“When I first heard of it, I was very excited to know that I was going to get an extra hour of sleep in the middle of the week,” said Trevor Weiner (’20). Trevor, who is new to the Upper School, is getting used to life as a high school student and as expected, there will be differences to overcome during his transition from the Middle School. When asked if the 9 A.M. start helped with his transition, Trevor said, “I don’t think that it has helped my transition, but I do certainly feel like it makes the middle of the week more enjoyable.” However, Trevor feels like the schedule has made him more well rested in the middle of the week, in addition to helping with his athletic practices after school. Trevor acknowledged his workload “isn’t that bad” and says the late start doesn’t affect his homework. Overall, Trevor believes the new time is a “very solid start” to the school day.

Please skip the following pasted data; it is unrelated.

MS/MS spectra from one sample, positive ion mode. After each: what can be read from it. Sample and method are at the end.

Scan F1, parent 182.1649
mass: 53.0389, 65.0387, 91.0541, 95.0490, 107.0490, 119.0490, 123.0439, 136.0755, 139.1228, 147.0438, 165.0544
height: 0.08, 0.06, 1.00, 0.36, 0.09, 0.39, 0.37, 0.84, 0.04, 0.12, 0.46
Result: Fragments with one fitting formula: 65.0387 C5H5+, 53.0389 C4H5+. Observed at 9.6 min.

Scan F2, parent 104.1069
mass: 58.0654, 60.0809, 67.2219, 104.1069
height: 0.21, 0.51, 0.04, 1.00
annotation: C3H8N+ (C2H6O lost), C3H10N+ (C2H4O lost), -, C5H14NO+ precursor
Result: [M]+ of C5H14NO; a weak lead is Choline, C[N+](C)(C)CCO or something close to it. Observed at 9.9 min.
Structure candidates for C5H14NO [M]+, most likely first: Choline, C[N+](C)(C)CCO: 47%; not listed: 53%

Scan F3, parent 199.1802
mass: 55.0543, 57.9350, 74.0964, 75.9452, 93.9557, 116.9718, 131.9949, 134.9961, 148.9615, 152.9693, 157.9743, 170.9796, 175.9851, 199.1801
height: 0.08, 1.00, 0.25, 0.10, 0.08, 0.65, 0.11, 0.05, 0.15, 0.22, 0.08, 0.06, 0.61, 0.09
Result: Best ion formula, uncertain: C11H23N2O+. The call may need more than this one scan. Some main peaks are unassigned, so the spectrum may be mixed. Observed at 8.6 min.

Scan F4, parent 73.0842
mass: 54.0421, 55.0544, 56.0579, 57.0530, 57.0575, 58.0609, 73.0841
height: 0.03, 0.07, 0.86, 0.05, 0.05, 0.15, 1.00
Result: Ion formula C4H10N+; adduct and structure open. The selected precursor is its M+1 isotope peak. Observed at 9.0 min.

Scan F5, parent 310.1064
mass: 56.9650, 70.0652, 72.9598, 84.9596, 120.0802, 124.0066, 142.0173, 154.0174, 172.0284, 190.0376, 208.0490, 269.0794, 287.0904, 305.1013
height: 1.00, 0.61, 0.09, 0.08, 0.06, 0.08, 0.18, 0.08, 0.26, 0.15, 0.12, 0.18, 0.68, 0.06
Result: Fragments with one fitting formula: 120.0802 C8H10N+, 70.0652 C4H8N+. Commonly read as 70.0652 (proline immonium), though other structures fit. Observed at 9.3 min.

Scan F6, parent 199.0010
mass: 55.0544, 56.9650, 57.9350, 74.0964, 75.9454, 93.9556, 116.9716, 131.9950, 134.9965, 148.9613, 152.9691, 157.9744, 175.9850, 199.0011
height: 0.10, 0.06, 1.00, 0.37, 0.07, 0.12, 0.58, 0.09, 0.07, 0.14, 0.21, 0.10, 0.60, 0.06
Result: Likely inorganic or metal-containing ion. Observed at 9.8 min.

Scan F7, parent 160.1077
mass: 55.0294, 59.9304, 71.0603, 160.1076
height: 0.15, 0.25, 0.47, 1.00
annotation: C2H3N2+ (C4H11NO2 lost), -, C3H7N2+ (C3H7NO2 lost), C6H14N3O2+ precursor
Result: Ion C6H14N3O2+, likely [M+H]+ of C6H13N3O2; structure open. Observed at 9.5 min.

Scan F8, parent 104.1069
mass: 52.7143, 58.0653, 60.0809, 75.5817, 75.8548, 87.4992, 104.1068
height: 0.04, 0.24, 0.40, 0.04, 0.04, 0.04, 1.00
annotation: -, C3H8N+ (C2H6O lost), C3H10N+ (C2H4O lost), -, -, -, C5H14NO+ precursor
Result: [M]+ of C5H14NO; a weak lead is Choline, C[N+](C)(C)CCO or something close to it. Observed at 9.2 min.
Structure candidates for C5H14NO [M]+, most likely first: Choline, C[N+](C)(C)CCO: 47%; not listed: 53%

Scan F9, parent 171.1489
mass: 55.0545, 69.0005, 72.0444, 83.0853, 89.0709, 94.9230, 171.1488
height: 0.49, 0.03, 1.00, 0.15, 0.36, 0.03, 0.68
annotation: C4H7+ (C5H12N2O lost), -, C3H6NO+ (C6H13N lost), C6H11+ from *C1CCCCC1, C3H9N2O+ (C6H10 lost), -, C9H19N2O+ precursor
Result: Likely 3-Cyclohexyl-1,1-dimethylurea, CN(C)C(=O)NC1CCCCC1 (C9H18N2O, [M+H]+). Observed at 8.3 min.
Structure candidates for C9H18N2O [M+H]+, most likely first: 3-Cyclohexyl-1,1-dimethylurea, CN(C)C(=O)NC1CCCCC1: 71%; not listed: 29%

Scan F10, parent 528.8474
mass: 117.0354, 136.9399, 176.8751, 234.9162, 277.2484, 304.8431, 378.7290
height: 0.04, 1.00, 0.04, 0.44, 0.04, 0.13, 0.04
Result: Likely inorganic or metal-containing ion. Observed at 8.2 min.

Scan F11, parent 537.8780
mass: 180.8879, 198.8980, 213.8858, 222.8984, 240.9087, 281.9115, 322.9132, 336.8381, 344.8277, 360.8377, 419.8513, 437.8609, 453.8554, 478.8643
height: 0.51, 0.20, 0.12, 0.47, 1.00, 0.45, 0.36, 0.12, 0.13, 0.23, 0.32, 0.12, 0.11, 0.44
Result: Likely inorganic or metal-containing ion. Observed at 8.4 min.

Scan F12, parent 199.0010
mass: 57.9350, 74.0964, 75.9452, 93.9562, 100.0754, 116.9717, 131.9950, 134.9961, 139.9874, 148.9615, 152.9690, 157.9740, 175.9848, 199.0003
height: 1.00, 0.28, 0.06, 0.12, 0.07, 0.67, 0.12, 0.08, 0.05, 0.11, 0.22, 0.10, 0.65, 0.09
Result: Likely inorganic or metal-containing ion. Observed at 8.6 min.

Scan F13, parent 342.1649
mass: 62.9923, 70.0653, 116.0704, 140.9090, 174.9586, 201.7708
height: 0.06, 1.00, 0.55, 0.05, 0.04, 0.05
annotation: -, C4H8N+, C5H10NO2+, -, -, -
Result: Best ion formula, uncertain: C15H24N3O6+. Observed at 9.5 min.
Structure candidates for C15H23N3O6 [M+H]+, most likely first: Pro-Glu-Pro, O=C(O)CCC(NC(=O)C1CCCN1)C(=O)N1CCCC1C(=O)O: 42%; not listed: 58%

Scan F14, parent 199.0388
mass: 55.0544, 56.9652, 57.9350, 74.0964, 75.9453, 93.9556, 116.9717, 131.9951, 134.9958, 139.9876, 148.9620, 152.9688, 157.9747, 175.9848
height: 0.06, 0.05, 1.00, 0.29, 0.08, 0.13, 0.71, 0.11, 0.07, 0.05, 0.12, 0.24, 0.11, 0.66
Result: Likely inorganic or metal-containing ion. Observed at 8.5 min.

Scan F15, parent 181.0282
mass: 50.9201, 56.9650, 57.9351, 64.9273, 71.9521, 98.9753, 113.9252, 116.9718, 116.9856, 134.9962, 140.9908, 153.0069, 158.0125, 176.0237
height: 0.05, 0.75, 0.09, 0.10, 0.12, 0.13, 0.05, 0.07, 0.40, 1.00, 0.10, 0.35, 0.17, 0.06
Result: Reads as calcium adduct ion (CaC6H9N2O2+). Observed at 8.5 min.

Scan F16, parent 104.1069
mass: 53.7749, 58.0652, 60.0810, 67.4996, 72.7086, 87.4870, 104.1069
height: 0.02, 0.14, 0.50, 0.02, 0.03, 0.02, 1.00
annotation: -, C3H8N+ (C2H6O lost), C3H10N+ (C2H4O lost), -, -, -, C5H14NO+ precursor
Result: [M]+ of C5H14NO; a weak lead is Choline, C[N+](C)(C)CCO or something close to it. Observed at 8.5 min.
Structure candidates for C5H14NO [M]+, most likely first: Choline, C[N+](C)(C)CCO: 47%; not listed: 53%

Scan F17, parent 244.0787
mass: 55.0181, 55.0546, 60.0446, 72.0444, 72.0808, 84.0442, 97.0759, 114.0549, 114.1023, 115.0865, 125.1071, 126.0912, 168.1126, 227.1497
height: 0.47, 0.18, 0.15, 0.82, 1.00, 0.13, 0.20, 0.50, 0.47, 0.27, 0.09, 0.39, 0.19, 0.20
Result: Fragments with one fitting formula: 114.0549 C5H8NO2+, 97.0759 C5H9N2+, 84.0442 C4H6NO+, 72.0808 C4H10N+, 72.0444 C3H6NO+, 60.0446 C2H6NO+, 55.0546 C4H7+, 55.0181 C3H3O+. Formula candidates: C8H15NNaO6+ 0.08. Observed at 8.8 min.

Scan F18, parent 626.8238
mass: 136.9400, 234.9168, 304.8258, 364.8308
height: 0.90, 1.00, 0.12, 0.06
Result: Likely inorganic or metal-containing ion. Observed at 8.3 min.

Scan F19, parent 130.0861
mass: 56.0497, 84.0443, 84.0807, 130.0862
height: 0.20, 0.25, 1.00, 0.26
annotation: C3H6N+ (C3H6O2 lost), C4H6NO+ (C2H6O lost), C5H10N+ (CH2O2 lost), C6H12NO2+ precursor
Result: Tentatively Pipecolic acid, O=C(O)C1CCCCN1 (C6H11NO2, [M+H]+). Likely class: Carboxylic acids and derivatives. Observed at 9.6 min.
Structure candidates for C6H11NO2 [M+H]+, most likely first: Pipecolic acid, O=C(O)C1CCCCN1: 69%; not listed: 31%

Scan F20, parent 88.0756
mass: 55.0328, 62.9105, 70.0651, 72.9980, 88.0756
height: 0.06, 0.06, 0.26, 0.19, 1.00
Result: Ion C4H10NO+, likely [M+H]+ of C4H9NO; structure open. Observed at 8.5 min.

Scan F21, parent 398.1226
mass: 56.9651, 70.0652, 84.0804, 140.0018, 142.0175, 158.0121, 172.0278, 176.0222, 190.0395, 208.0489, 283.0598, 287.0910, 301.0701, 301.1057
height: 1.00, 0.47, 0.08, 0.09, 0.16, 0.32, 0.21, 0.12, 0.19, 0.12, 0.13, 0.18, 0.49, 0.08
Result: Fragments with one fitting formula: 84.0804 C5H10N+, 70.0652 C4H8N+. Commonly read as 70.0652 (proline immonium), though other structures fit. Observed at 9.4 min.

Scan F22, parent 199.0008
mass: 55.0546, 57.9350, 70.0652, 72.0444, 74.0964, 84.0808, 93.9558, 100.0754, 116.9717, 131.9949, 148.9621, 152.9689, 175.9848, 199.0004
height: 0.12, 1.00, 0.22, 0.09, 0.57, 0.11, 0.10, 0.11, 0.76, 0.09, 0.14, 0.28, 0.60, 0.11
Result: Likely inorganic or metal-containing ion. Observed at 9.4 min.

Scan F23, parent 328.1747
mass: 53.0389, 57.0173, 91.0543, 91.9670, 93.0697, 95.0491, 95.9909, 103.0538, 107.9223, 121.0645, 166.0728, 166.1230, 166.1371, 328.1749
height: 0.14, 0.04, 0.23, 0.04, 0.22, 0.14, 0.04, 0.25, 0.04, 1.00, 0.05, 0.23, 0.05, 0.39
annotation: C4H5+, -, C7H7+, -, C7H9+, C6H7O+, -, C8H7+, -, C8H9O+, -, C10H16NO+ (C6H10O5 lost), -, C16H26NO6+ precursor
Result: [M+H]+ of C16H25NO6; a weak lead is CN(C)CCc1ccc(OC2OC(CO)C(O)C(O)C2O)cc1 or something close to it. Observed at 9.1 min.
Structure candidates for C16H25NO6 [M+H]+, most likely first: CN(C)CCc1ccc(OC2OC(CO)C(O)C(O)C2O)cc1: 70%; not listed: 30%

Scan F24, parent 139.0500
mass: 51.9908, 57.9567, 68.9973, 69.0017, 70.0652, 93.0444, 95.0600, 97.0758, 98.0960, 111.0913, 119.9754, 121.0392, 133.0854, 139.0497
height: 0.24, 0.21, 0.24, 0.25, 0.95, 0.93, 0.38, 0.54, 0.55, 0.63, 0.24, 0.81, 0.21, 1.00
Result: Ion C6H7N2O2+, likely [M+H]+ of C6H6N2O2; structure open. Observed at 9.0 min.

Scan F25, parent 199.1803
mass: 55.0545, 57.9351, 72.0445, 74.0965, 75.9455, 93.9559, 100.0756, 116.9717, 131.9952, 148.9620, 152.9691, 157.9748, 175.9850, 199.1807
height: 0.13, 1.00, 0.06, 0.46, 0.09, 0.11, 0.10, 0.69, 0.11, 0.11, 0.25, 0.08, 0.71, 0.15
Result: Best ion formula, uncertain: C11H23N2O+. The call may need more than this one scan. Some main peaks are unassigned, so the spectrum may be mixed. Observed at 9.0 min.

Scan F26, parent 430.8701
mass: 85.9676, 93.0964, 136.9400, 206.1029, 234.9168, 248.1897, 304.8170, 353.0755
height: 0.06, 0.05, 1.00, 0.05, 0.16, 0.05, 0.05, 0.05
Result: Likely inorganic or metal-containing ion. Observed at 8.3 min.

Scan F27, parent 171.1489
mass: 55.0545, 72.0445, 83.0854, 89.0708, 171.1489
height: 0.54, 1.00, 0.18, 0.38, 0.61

When sophomore Gabe Gonzales first heard of the new start, he was excited to get an extra hour of sleep. However, Gabe takes the bus to school and noticed that he could not get that extra time to sleep, but Gabe notes that, “Overall it does help a little bit with [completing] homework”. Gabe lives and hour away in Severn, Maryland making his commute very complicated, therefore giving him less time to do homework in the evening. Although the start time may not help him with his sleep schedule, it has helped him complete his homework in the morning.
Mr. Rob Heubeck, Head of the Upper School and one of the many administrators who helped initiate the new start time, wanted to create a healthier learning environment for the students at Gilman. “The inspiration came from research about boys/young men which talks about appropriate hours of sleep each night and the most effective time to begin school. Essentially, it was inspired by studying ways to help improve student wellness,”said Mr. Heubeck when asked for the inspiration behind the new start. After about two months of experience with the new start, Mr. Heubeck has had enough time to see the results of the start. “For students, it allows more sleep. For adults, it provides us with 60 minutes to gather and talk about things related to teaching.”